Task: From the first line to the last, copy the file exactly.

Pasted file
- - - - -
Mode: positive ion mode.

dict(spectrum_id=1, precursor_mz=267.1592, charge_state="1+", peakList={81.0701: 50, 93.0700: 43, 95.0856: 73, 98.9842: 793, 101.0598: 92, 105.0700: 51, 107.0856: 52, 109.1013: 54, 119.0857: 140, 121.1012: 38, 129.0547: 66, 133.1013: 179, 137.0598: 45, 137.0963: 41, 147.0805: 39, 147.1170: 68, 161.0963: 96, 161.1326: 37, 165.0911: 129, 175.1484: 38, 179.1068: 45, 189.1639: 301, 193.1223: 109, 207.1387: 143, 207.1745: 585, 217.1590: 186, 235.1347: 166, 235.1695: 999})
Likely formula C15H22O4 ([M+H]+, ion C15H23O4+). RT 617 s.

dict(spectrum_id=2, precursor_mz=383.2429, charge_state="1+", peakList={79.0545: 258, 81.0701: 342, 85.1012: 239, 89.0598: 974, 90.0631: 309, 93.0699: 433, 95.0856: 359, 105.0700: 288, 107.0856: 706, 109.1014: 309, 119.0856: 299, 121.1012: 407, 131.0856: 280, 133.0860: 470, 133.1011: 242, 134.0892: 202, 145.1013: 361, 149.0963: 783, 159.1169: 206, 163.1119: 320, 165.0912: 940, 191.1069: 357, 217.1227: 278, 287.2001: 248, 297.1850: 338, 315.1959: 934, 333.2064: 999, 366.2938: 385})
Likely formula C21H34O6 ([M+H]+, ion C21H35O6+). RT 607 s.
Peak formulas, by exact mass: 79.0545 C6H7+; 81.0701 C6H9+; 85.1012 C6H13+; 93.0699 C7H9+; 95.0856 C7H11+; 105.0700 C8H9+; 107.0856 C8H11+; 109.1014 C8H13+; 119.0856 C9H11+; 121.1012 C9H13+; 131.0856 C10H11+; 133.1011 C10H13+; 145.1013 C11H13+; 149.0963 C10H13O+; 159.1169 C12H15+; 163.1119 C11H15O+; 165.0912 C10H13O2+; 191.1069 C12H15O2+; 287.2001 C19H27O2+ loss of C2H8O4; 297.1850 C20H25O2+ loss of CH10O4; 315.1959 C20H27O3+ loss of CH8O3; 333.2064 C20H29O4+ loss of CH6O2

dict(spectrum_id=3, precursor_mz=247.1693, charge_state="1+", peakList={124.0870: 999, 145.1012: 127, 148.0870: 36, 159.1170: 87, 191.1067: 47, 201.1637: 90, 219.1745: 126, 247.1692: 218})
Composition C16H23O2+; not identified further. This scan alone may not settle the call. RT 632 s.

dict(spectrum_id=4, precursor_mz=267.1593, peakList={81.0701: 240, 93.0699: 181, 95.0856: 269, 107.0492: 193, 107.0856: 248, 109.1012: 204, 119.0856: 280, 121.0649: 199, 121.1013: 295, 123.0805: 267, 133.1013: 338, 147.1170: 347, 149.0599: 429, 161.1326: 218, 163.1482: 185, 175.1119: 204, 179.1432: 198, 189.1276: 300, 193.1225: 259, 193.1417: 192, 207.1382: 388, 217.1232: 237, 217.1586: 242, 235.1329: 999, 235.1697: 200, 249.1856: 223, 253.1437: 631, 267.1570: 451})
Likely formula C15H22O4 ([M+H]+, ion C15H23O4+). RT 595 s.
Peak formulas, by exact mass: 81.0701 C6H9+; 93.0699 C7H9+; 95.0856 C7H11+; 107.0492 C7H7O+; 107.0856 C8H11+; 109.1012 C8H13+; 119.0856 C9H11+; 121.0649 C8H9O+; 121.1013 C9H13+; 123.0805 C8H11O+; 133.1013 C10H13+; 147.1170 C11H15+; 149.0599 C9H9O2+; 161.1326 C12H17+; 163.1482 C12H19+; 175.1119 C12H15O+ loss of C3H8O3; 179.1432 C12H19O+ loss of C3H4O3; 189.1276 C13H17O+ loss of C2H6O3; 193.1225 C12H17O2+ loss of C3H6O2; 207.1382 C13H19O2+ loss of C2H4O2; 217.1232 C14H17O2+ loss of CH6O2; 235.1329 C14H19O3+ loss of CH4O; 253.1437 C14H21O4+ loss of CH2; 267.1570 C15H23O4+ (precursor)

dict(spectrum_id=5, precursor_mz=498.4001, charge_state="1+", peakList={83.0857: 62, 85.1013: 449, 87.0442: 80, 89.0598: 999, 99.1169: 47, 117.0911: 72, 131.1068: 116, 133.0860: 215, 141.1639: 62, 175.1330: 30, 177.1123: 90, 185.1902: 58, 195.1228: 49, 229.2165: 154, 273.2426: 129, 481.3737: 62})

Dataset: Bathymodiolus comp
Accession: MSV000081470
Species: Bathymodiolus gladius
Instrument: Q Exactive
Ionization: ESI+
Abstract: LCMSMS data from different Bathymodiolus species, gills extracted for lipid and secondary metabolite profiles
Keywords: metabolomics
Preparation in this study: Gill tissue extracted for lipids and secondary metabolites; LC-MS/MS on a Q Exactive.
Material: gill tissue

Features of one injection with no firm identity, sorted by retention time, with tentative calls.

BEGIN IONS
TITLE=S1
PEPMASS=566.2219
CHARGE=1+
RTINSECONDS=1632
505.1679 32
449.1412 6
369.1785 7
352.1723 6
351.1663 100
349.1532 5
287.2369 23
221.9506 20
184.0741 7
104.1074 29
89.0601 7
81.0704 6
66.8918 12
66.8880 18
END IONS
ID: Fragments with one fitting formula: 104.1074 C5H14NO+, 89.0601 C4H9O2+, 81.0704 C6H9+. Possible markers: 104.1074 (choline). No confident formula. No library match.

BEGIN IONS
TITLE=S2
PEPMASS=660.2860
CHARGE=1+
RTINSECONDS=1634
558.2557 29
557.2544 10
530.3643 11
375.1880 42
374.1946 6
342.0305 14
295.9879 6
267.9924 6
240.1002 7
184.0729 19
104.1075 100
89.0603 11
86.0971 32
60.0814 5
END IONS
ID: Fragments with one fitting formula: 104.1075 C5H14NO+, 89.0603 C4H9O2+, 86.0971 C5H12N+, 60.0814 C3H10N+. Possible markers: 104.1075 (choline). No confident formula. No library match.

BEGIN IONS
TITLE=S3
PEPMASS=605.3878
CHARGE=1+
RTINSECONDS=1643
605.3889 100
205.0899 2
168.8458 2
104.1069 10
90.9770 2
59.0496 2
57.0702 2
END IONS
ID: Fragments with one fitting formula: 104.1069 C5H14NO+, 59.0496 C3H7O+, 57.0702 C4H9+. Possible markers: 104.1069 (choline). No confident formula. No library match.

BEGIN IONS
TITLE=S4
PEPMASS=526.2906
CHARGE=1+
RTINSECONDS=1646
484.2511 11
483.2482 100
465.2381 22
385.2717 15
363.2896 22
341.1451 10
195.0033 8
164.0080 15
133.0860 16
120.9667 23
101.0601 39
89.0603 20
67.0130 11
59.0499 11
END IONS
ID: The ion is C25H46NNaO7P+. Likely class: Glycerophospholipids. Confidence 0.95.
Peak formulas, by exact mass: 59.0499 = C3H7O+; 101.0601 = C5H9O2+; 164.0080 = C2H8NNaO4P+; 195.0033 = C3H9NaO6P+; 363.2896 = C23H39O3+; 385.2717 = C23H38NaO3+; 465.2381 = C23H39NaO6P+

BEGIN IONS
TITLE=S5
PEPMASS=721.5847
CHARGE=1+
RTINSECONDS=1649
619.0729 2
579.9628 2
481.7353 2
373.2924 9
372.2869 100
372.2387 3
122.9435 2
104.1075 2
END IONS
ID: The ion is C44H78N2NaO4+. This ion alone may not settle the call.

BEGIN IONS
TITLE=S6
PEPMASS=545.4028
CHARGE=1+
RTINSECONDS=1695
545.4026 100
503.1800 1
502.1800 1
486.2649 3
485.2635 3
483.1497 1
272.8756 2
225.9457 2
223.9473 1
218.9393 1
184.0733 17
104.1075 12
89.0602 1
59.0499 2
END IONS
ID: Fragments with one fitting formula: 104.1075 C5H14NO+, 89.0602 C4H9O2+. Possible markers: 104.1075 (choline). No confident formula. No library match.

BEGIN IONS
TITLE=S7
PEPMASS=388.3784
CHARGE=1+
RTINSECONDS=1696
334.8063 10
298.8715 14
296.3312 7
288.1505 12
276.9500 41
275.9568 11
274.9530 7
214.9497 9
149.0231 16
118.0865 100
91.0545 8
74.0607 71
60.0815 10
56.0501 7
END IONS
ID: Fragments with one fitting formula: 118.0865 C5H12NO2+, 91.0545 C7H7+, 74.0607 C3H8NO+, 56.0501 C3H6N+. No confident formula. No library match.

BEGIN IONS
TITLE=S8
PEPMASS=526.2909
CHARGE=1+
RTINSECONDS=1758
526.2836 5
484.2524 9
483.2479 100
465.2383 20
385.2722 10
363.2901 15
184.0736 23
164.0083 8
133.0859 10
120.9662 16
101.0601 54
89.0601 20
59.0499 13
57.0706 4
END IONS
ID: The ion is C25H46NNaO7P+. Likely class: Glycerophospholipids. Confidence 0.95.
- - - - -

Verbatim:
Mode: positive ion mode.

dict(spectrum_id=1, precursor_mz=267.1592, charge_state="1+", peakList={81.0701: 50, 93.0700: 43, 95.0856: 73, 98.9842: 793, 101.0598: 92, 105.0700: 51, 107.0856: 52, 109.1013: 54, 119.0857: 140, 121.1012: 38, 129.0547: 66, 133.1013: 179, 137.0598: 45, 137.0963: 41, 147.0805: 39, 147.1170: 68, 161.0963: 96, 161.1326: 37, 165.0911: 129, 175.1484: 38, 179.1068: 45, 189.1639: 301, 193.1223: 109, 207.1387: 143, 207.1745: 585, 217.1590: 186, 235.1347: 166, 235.1695: 999})
Likely formula C15H22O4 ([M+H]+, ion C15H23O4+). RT 617 s.

dict(spectrum_id=2, precursor_mz=383.2429, charge_state="1+", peakList={79.0545: 258, 81.0701: 342, 85.1012: 239, 89.0598: 974, 90.0631: 309, 93.0699: 433, 95.0856: 359, 105.0700: 288, 107.0856: 706, 109.1014: 309, 119.0856: 299, 121.1012: 407, 131.0856: 280, 133.0860: 470, 133.1011: 242, 134.0892: 202, 145.1013: 361, 149.0963: 783, 159.1169: 206, 163.1119: 320, 165.0912: 940, 191.1069: 357, 217.1227: 278, 287.2001: 248, 297.1850: 338, 315.1959: 934, 333.2064: 999, 366.2938: 385})
Likely formula C21H34O6 ([M+H]+, ion C21H35O6+). RT 607 s.
Peak formulas, by exact mass: 79.0545 C6H7+; 81.0701 C6H9+; 85.1012 C6H13+; 93.0699 C7H9+; 95.0856 C7H11+; 105.0700 C8H9+; 107.0856 C8H11+; 109.1014 C8H13+; 119.0856 C9H11+; 121.1012 C9H13+; 131.0856 C10H11+; 133.1011 C10H13+; 145.1013 C11H13+; 149.0963 C10H13O+; 159.1169 C12H15+; 163.1119 C11H15O+; 165.0912 C10H13O2+; 191.1069 C12H15O2+; 287.2001 C19H27O2+ loss of C2H8O4; 297.1850 C20H25O2+ loss of CH10O4; 315.1959 C20H27O3+ loss of CH8O3; 333.2064 C20H29O4+ loss of CH6O2

dict(spectrum_id=3, precursor_mz=247.1693, charge_state="1+", peakList={124.0870: 999, 145.1012: 127, 148.0870: 36, 159.1170: 87, 191.1067: 47, 201.1637: 90, 219.1745: 126, 247.1692: 218})
Composition C16H23O2+; not identified further. This scan alone may not settle the call. RT 632 s.

dict(spectrum_id=4, precursor_mz=267.1593, peakList={81.0701: 240, 93.0699: 181, 95.0856: 269, 107.0492: 193, 107.0856: 248, 109.1012: 204, 119.0856: 280, 121.0649: 199, 121.1013: 295, 123.0805: 267, 133.1013: 338, 147.1170: 347, 149.0599: 429, 161.1326: 218, 163.1482: 185, 175.1119: 204, 179.1432: 198, 189.1276: 300, 193.1225: 259, 193.1417: 192, 207.1382: 388, 217.1232: 237, 217.1586: 242, 235.1329: 999, 235.1697: 200, 249.1856: 223, 253.1437: 631, 267.1570: 451})
Likely formula C15H22O4 ([M+H]+, ion C15H23O4+). RT 595 s.
Peak formulas, by exact mass: 81.0701 C6H9+; 93.0699 C7H9+; 95.0856 C7H11+; 107.0492 C7H7O+; 107.0856 C8H11+; 109.1012 C8H13+; 119.0856 C9H11+; 121.0649 C8H9O+; 121.1013 C9H13+; 123.0805 C8H11O+; 133.1013 C10H13+; 147.1170 C11H15+; 149.0599 C9H9O2+; 161.1326 C12H17+; 163.1482 C12H19+; 175.1119 C12H15O+ loss of C3H8O3; 179.1432 C12H19O+ loss of C3H4O3; 189.1276 C13H17O+ loss of C2H6O3; 193.1225 C12H17O2+ loss of C3H6O2; 207.1382 C13H19O2+ loss of C2H4O2; 217.1232 C14H17O2+ loss of CH6O2; 235.1329 C14H19O3+ loss of CH4O; 253.1437 C14H21O4+ loss of CH2; 267.1570 C15H23O4+ (precursor)

dict(spectrum_id=5, precursor_mz=498.4001, charge_state="1+", peakList={83.0857: 62, 85.1013: 449, 87.0442: 80, 89.0598: 999, 99.1169: 47, 117.0911: 72, 131.1068: 116, 133.0860: 215, 141.1639: 62, 175.1330: 30, 177.1123: 90, 185.1902: 58, 195.1228: 49, 229.2165: 154, 273.2426: 129, 481.3737: 62})

Dataset: Bathymodiolus comp
Accession: MSV000081470
Species: Bathymodiolus gladius
Instrument: Q Exactive
Ionization: ESI+
Abstract: LCMSMS data from different Bathymodiolus species, gills extracted for lipid and secondary metabolite profiles
Keywords: metabolomics
Preparation in this study: Gill tissue extracted for lipids and secondary metabolites; LC-MS/MS on a Q Exactive.
Material: gill tissue

Features of one injection with no firm identity, sorted by retention time, with tentative calls.

BEGIN IONS
TITLE=S1
PEPMASS=566.2219
CHARGE=1+
RTINSECONDS=1632
505.1679 32
449.1412 6
369.1785 7
352.1723 6
351.1663 100
349.1532 5
287.2369 23
221.9506 20
184.0741 7
104.1074 29
89.0601 7
81.0704 6
66.8918 12
66.8880 18
END IONS
ID: Fragments with one fitting formula: 104.1074 C5H14NO+, 89.0601 C4H9O2+, 81.0704 C6H9+. Possible markers: 104.1074 (choline). No confident formula. No library match.

BEGIN IONS
TITLE=S2
PEPMASS=660.2860
CHARGE=1+
RTINSECONDS=1634
558.2557 29
557.2544 10
530.3643 11
375.1880 42
374.1946 6
342.0305 14
295.9879 6
267.9924 6
240.1002 7
184.0729 19
104.1075 100
89.0603 11
86.0971 32
60.0814 5
END IONS
ID: Fragments with one fitting formula: 104.1075 C5H14NO+, 89.0603 C4H9O2+, 86.0971 C5H12N+, 60.0814 C3H10N+. Possible markers: 104.1075 (choline). No confident formula. No library match.

BEGIN IONS
TITLE=S3
PEPMASS=605.3878
CHARGE=1+
RTINSECONDS=1643
605.3889 100
205.0899 2
168.8458 2
104.1069 10
90.9770 2
59.0496 2
57.0702 2
END IONS
ID: Fragments with one fitting formula: 104.1069 C5H14NO+, 59.0496 C3H7O+, 57.0702 C4H9+. Possible markers: 104.1069 (choline). No confident formula. No library match.

BEGIN IONS
TITLE=S4
PEPMASS=526.2906
CHARGE=1+
RTINSECONDS=1646
484.2511 11
483.2482 100
465.2381 22
385.2717 15
363.2896 22
341.1451 10
195.0033 8
164.0080 15
133.0860 16
120.9667 23
101.0601 39
89.0603 20
67.0130 11
59.0499 11
END IONS
ID: The ion is C25H46NNaO7P+. Likely class: Glycerophospholipids. Confidence 0.95.
Peak formulas, by exact mass: 59.0499 = C3H7O+; 101.0601 = C5H9O2+; 164.0080 = C2H8NNaO4P+; 195.0033 = C3H9NaO6P+; 363.2896 = C23H39O3+; 385.2717 = C23H38NaO3+; 465.2381 = C23H39NaO6P+

BEGIN IONS
TITLE=S5
PEPMASS=721.5847
CHARGE=1+
RTINSECONDS=1649
619.0729 2
579.9628 2
481.7353 2
373.2924 9
372.2869 100
372.2387 3
122.9435 2
104.1075 2
END IONS
ID: The ion is C44H78N2NaO4+. This ion alone may not settle the call.

BEGIN IONS
TITLE=S6
PEPMASS=545.4028
CHARGE=1+
RTINSECONDS=1695
545.4026 100
503.1800 1
502.1800 1
486.2649 3
485.2635 3
483.1497 1
272.8756 2
225.9457 2
223.9473 1
218.9393 1
184.0733 17
104.1075 12
89.0602 1
59.0499 2
END IONS
ID: Fragments with one fitting formula: 104.1075 C5H14NO+, 89.0602 C4H9O2+. Possible markers: 104.1075 (choline). No confident formula. No library match.

BEGIN IONS
TITLE=S7
PEPMASS=388.3784
CHARGE=1+
RTINSECONDS=1696
334.8063 10
298.8715 14
296.3312 7
288.1505 12
276.9500 41
275.9568 11
274.9530 7
214.9497 9
149.0231 16
118.0865 100
91.0545 8
74.0607 71
60.0815 10
56.0501 7
END IONS
ID: Fragments with one fitting formula: 118.0865 C5H12NO2+, 91.0545 C7H7+, 74.0607 C3H8NO+, 56.0501 C3H6N+. No confident formula. No library match.

BEGIN IONS
TITLE=S8
PEPMASS=526.2909
CHARGE=1+
RTINSECONDS=1758
526.2836 5
484.2524 9
483.2479 100
465.2383 20
385.2722 10
363.2901 15
184.0736 23
164.0083 8
133.0859 10
120.9662 16
101.0601 54
89.0601 20
59.0499 13
57.0706 4
END IONS
ID: The ion is C25H46NNaO7P+. Likely class: Glycerophospholipids. Confidence 0.95.